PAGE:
The Earth isn't Flat, but the Universe is?


  1. The Earth isn't flat, but the Universe is?
  2. A galactic merger of equals, Part 2

Today I learned / This week in space history

We can all agree the Earth isn't flat (I hope!), but the shape of the Universe is an important question in modern cosmology. The origins of that debate owe greatly to one man - Bernhard Riemann. On June 10, 1854, Riemann gave a groundbreaking lecture on curved space and multidimensional geometry, laying out what would become the mathematical foundation of Einstein's General Relativity over 60 years later!

Remember Riemann sums for calculating integrals in AP Calculus? Same guy! 

Some background: since time of the Ancient Greeks, Euclidean geometry (the classic geometry from school) reigned supreme, but by the 1800s advanced branches of non-Euclidean geometry were developed to solve modern problems, similar to how quantum physics superseded Newtonian physics in the early 20th century. Riemann's lecture proposed the question, "how do we define an n-dimensional space, and what sort of geometry describes the space we actually live in?" 

Fast forward to our modern cosmological problem. Einstein proved the 3D space we observe is more than just emptiness - space itself bends depending on the amount of mass present. So if we calculate the average mass-energy density of the cosmos, can we determine the curvature of the whole Universe? What possible shapes exist? To visualize, let's take a simpler example - we know the angles of a triangle on a flat piece of paper sum up to 180$^\circ$. But if we draw the triangle on sphere like the Earth (i.e. positive curvature), the angles of the triangle will exceed 180$^\circ$!

Don't believe me? Here's a triple right triangle on the surface of a sphere: 270$^\circ$! Mind = blown

Below you'll find illustrations of the three possible curvatures of the Universe: flat, spherical, and hyperbolic, all of which depend on how much mass exists in the Universe. One important note though: notice how these are 2D projections onto 3D objects. Since we live in a 3D Universe projected onto 4 dimensions, to truly picture the Universe you'd need to step all these diagrams up by one dimension. The problem - our feeble minds can't visualize 4 dimensions! But hopefully you get the point.

The shape of the Universe has critical implications to the fate of the Universe as well! Learn more here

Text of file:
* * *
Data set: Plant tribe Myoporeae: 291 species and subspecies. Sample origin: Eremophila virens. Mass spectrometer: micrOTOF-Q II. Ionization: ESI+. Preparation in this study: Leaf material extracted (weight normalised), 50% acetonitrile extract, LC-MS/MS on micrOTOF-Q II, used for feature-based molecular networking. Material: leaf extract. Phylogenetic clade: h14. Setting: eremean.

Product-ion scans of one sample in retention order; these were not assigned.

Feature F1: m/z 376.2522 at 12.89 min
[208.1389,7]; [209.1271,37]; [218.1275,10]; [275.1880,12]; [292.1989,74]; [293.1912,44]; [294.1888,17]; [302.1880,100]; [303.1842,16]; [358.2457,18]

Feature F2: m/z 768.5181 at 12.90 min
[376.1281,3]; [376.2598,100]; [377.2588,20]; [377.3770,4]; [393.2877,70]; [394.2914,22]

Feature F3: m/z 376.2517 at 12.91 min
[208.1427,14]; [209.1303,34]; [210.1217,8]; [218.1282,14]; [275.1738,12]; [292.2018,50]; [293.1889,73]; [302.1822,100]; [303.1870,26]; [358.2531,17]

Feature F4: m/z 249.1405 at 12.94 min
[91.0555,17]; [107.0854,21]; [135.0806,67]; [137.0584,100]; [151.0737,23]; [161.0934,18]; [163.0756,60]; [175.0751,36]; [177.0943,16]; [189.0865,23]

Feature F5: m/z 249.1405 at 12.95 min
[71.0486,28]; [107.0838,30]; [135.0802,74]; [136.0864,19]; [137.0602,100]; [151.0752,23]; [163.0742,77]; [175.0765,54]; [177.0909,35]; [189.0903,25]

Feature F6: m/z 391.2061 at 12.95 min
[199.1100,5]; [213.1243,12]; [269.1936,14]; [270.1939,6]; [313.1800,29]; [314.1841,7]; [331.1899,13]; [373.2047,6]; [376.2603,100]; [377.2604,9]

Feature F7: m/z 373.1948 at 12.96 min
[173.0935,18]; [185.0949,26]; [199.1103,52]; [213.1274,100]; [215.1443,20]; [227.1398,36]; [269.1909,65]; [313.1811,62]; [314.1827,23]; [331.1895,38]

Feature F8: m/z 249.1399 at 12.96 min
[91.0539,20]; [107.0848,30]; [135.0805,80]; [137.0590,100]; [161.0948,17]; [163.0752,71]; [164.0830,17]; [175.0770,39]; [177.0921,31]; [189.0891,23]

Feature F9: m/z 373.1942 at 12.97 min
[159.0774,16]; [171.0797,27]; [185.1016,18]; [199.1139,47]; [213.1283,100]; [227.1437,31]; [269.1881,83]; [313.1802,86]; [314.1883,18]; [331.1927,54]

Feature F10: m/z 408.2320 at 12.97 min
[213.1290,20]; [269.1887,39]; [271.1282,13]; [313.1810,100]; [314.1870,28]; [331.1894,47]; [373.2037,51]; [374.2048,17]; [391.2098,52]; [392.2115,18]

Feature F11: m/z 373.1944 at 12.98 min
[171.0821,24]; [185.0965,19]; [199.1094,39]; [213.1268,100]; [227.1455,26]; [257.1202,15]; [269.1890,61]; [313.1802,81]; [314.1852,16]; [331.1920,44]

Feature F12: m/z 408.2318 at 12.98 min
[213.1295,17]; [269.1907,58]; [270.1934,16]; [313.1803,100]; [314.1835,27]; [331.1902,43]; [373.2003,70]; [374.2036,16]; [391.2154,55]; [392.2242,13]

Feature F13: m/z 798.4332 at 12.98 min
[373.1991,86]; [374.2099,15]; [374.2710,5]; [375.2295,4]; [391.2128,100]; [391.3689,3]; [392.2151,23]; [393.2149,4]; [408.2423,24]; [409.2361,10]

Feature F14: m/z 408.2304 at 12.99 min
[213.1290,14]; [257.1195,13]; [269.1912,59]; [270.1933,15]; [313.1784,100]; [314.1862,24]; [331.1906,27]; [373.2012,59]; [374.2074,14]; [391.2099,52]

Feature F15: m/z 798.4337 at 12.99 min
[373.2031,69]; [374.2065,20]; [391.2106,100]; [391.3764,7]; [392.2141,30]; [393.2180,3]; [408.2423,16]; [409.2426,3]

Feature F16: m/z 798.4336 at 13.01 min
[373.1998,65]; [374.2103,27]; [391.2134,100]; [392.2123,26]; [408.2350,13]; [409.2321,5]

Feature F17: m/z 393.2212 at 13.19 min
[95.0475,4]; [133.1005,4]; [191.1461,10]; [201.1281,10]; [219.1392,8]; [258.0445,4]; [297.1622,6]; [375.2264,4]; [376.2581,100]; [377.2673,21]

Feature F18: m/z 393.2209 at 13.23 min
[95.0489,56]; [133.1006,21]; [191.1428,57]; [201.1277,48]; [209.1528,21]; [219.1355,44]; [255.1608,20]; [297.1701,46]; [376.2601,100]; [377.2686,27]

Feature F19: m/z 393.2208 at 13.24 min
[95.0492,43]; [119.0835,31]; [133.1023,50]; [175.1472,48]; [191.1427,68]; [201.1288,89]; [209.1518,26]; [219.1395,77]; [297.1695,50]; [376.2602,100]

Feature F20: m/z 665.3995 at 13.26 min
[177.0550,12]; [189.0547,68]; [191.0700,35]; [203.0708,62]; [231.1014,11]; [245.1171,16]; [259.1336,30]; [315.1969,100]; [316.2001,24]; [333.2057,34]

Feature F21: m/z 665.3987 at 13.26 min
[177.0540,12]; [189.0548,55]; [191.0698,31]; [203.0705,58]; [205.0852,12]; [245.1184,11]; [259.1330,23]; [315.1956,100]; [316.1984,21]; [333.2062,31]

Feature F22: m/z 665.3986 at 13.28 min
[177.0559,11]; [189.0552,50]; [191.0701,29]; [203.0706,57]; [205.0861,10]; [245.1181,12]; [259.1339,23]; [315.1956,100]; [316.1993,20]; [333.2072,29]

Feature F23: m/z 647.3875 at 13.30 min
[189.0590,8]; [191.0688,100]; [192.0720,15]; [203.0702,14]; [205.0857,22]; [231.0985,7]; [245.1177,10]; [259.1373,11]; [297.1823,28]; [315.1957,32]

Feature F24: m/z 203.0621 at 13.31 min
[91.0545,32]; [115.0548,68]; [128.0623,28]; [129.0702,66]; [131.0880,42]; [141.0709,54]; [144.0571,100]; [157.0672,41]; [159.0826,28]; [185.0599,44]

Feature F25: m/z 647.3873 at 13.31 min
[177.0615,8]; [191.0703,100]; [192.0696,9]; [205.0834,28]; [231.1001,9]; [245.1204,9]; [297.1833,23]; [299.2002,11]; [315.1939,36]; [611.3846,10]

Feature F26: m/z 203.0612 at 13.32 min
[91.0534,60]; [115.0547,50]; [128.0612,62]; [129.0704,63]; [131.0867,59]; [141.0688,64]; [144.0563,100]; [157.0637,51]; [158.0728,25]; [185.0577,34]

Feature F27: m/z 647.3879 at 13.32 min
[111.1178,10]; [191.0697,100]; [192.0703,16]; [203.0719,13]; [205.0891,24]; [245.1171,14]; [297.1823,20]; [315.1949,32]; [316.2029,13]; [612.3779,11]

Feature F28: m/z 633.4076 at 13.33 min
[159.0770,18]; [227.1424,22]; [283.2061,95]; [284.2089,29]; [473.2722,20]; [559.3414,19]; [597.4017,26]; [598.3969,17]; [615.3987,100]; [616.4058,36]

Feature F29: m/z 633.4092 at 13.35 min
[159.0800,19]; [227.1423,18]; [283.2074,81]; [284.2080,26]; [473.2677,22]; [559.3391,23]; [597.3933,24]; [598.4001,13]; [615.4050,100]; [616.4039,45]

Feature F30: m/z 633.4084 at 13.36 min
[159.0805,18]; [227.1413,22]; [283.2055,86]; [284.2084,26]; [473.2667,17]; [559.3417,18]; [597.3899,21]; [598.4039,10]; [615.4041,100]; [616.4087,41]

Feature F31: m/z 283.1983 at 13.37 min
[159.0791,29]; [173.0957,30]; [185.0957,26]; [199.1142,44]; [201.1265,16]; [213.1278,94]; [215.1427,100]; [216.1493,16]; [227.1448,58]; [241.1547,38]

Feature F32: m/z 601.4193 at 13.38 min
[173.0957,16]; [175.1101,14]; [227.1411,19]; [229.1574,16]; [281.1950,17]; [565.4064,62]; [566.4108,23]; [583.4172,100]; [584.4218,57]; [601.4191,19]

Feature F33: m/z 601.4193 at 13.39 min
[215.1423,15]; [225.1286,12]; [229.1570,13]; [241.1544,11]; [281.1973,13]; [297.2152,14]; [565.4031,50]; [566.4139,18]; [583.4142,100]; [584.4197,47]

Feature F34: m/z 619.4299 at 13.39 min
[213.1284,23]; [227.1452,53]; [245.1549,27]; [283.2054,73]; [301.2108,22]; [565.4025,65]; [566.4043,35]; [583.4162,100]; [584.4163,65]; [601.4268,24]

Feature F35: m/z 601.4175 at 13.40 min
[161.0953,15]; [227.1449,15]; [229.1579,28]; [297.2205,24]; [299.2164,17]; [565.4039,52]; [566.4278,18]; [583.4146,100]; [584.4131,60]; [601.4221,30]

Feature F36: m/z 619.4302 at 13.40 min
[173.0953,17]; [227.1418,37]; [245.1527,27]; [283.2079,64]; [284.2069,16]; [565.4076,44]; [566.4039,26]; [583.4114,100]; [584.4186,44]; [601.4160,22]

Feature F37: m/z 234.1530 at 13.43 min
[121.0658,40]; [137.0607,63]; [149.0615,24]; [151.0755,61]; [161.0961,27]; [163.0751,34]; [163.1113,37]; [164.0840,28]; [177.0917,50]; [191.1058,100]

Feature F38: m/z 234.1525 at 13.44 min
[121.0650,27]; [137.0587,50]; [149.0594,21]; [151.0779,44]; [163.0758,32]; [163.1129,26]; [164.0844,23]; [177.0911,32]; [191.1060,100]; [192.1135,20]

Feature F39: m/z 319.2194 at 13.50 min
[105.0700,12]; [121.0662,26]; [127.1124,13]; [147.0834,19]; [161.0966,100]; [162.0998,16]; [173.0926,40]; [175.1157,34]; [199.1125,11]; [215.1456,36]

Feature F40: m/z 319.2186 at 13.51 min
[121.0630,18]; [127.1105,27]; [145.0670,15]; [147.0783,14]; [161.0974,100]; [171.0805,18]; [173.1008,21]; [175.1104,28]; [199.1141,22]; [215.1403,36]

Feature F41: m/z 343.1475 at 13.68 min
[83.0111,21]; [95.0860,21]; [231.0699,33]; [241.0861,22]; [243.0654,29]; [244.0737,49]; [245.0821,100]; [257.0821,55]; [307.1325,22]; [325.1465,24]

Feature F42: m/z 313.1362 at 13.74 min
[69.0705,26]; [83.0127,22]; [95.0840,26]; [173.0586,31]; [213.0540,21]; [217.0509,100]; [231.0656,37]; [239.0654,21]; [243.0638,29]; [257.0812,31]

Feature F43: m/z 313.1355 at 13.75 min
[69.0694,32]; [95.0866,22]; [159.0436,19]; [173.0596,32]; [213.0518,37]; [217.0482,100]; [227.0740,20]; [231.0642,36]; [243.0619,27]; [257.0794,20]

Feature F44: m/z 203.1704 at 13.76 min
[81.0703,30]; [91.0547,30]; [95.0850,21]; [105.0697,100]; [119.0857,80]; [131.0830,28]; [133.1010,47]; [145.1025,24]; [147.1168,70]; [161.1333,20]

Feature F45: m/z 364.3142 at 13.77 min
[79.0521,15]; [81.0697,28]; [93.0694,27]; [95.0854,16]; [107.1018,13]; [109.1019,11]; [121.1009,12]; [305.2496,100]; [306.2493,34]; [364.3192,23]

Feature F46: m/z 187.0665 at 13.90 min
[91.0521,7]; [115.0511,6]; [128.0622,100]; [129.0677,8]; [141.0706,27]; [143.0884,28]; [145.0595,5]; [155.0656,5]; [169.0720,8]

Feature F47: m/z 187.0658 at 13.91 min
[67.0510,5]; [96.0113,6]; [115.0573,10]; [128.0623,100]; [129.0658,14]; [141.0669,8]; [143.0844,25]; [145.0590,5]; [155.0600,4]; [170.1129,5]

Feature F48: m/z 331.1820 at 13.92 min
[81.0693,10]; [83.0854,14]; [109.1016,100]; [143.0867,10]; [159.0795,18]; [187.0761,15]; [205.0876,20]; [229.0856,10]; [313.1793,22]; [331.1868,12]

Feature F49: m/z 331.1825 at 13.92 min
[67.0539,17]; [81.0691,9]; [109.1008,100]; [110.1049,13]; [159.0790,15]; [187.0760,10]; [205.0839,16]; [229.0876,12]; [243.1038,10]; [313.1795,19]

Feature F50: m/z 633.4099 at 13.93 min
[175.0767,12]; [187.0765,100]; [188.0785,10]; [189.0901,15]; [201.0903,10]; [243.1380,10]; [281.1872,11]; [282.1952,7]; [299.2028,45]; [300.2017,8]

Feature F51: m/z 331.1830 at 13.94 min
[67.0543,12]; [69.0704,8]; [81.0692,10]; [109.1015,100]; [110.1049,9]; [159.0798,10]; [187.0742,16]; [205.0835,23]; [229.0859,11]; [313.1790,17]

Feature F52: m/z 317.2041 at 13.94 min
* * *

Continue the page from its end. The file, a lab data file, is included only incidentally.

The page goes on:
So what's the answer? Our best experimental value calculated by the Lambda-CDM model demonstrates the Universe is flat, to within a 0.4% margin of error. Confused by any of this?? Never fear - the below video is a great resource. And if you think a flat Universe is a let down, there's actually a very interesting unsolved cosmological question embedded in our flat Universe, also well explained in this video


Current events

While this merger isn't quite as large as the Milky Way-Andromeda collision I described back in March, it's relevant to my investment banking day job! Raytheon and United Technologies just announced a ~$166 billion merger of equals, catapulting them to be the world's second largest aerospace company (behind Boeing). The two businesses actually have little overlap: UTX is strongest in commercial aviation (think jet engines) while Raytheon boasts a vast arsenal of missile defense systems (like the Tomahawk), so the banker in me is curious where the synergies will come from. At least the deal probably won't fall through due to anti-trust!  

Somewhere out there on Wall Street, there's a managing director who's just earned himself a FAT bonus $$$

Two reasons why I care about this: first, NASA awards lucrative contracts to both companies for everything ranging from our current spacesuit to scientific instruments on deep space probes, so I worry the combined company will have more bargaining power to push for better pricing. And second, my company Evercore was involved in the deal, advising UTX! But don't ask me for stock tips or other insider information. I cover the healthcare space, so I found out about this the same time as everybody else! But one of my classmates from the UT Austin Business Program was on the deal! He works for Goldman Sachs, and I don't think he's known sleep in over a month...

No comments